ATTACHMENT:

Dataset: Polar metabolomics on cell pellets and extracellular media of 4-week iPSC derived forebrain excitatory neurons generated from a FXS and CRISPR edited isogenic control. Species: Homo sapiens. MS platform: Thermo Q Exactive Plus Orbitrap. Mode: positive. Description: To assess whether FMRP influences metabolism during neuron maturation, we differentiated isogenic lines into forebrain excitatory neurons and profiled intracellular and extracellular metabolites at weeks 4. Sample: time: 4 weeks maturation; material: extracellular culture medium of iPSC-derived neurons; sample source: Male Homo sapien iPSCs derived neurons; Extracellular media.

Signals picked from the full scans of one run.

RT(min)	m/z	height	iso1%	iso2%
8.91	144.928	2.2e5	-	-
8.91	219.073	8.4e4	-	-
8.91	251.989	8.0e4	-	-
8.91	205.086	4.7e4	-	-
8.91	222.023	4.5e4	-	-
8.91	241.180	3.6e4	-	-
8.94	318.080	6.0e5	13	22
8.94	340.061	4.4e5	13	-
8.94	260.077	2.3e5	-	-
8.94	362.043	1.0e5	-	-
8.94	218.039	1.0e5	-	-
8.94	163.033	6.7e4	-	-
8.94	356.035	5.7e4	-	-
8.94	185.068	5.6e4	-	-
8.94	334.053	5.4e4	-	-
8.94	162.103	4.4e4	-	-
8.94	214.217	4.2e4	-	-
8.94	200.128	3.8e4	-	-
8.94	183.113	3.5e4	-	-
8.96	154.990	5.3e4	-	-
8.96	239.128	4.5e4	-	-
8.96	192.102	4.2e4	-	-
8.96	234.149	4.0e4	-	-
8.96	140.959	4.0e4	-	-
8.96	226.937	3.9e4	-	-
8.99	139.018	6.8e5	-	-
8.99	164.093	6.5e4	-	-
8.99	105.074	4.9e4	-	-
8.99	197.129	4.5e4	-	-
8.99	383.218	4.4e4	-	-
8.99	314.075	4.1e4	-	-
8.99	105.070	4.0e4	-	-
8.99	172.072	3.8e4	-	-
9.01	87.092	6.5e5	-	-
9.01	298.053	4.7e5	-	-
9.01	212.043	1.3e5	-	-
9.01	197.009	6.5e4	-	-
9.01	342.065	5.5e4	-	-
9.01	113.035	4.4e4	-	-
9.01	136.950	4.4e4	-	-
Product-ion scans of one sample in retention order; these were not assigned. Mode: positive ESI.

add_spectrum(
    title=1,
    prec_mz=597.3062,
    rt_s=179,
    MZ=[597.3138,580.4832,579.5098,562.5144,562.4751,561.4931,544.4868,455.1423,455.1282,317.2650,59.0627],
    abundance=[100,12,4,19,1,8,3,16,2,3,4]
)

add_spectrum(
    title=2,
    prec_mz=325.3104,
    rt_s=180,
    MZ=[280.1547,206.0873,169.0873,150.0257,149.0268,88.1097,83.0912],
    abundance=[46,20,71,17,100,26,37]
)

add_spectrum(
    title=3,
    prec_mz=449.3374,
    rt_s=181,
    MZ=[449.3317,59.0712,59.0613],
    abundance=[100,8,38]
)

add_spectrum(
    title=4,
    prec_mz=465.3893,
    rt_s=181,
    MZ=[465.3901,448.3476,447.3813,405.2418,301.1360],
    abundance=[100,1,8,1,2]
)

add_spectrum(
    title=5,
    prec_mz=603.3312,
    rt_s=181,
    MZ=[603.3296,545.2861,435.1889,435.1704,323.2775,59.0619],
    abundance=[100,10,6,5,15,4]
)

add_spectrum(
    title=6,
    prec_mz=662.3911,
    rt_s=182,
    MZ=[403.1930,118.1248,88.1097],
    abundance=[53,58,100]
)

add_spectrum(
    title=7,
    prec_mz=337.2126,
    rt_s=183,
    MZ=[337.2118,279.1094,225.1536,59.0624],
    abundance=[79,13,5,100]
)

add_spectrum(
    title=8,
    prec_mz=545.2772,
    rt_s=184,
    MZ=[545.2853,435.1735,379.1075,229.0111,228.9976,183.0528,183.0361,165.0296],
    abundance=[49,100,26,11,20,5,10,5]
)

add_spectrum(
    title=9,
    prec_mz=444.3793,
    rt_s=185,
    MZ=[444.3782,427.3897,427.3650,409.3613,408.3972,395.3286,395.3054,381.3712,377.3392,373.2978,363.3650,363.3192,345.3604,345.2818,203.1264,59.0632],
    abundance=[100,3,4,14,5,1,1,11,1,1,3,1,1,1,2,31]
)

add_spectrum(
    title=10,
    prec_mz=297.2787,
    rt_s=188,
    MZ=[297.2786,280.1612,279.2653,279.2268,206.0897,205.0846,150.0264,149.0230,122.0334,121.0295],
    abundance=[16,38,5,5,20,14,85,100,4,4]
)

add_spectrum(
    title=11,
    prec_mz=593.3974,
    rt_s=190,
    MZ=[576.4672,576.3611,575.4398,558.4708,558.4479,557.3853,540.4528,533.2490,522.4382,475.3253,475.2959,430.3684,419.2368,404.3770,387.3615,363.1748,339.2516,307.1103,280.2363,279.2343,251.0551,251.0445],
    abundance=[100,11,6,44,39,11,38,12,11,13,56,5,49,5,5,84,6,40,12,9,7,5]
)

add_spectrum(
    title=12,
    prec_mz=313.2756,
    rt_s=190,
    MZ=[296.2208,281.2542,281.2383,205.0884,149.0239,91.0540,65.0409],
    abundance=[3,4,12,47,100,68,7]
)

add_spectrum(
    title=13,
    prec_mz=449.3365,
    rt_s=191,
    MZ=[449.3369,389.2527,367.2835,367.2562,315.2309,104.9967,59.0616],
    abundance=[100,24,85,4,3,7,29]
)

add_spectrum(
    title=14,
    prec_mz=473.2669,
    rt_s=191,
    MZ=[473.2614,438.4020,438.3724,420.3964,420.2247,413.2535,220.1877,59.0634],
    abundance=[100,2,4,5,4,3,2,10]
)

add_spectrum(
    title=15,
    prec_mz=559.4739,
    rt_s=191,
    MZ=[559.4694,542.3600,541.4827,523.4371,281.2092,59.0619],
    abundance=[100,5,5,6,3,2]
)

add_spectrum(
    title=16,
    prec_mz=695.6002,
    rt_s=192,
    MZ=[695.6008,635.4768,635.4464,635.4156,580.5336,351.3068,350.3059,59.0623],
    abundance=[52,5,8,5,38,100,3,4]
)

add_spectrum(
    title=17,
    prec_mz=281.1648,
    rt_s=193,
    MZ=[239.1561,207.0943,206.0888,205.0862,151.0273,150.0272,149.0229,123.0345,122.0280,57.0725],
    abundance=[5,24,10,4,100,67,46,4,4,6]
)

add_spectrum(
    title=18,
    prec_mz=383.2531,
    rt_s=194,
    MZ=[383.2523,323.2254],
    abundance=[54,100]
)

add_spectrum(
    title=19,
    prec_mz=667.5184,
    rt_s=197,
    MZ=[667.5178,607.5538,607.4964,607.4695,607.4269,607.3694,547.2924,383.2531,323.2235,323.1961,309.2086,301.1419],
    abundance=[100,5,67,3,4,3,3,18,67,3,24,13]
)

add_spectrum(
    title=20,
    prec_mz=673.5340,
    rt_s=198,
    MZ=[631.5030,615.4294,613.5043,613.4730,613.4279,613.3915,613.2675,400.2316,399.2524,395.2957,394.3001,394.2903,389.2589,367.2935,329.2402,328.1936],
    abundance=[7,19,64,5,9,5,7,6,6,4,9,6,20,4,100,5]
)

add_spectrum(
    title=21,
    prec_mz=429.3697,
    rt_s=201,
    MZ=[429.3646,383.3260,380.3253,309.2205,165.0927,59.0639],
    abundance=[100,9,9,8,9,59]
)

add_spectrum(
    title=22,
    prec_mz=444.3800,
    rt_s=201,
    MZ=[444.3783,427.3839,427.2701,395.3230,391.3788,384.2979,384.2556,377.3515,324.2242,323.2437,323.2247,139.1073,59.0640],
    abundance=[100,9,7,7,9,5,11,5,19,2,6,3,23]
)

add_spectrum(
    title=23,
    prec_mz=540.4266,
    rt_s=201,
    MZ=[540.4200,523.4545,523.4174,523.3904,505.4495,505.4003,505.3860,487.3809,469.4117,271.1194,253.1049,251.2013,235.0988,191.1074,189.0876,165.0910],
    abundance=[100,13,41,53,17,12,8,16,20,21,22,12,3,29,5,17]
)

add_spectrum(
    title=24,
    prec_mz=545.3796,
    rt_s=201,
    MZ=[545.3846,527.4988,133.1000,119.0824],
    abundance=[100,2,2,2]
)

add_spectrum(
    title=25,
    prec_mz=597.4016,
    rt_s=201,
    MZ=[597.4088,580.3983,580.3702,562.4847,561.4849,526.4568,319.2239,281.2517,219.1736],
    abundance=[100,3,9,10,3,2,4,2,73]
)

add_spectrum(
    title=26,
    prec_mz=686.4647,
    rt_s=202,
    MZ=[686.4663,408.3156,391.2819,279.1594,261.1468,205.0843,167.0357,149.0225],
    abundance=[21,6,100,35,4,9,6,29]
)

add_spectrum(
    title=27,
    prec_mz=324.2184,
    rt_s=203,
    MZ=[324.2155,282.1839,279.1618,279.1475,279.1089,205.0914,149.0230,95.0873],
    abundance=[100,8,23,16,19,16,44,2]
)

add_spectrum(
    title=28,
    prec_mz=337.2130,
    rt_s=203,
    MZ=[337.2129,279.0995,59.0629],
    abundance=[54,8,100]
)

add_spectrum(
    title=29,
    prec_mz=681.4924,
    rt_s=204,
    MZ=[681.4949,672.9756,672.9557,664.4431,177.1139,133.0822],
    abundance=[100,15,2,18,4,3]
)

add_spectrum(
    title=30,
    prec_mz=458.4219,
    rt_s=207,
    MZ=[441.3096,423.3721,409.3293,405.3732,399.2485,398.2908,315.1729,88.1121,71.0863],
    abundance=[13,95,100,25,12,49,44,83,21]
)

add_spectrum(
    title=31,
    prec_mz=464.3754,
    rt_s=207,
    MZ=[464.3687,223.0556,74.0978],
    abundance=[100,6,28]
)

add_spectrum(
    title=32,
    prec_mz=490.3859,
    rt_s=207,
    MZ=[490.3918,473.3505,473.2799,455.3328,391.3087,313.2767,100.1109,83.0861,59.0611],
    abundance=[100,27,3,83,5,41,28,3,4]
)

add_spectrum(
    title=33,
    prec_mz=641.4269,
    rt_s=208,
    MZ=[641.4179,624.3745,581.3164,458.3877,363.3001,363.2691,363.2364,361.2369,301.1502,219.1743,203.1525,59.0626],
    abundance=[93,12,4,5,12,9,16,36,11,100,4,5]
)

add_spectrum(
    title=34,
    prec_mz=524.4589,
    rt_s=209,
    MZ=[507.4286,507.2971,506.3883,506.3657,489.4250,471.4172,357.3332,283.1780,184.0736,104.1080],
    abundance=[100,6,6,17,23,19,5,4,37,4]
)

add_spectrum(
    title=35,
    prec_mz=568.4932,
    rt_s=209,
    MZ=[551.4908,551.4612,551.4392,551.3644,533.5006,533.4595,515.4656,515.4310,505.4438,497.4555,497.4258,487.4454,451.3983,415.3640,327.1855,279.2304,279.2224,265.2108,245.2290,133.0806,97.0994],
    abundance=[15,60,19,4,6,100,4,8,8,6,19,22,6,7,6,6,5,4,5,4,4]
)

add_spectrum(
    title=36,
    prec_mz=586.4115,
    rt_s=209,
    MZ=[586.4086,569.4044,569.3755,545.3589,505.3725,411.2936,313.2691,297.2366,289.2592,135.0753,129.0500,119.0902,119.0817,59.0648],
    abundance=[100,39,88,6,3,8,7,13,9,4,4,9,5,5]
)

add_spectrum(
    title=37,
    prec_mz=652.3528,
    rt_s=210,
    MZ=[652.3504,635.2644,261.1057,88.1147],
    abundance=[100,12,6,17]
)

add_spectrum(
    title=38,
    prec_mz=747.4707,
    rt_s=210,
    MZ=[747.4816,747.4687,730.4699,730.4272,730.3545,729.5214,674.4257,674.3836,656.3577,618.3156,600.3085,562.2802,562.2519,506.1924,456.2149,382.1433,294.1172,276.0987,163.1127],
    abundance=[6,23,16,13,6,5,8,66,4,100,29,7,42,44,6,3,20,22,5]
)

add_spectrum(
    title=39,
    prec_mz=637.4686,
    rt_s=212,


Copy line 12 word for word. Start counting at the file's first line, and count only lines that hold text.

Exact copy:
8.94	260.077	2.3e5	-	-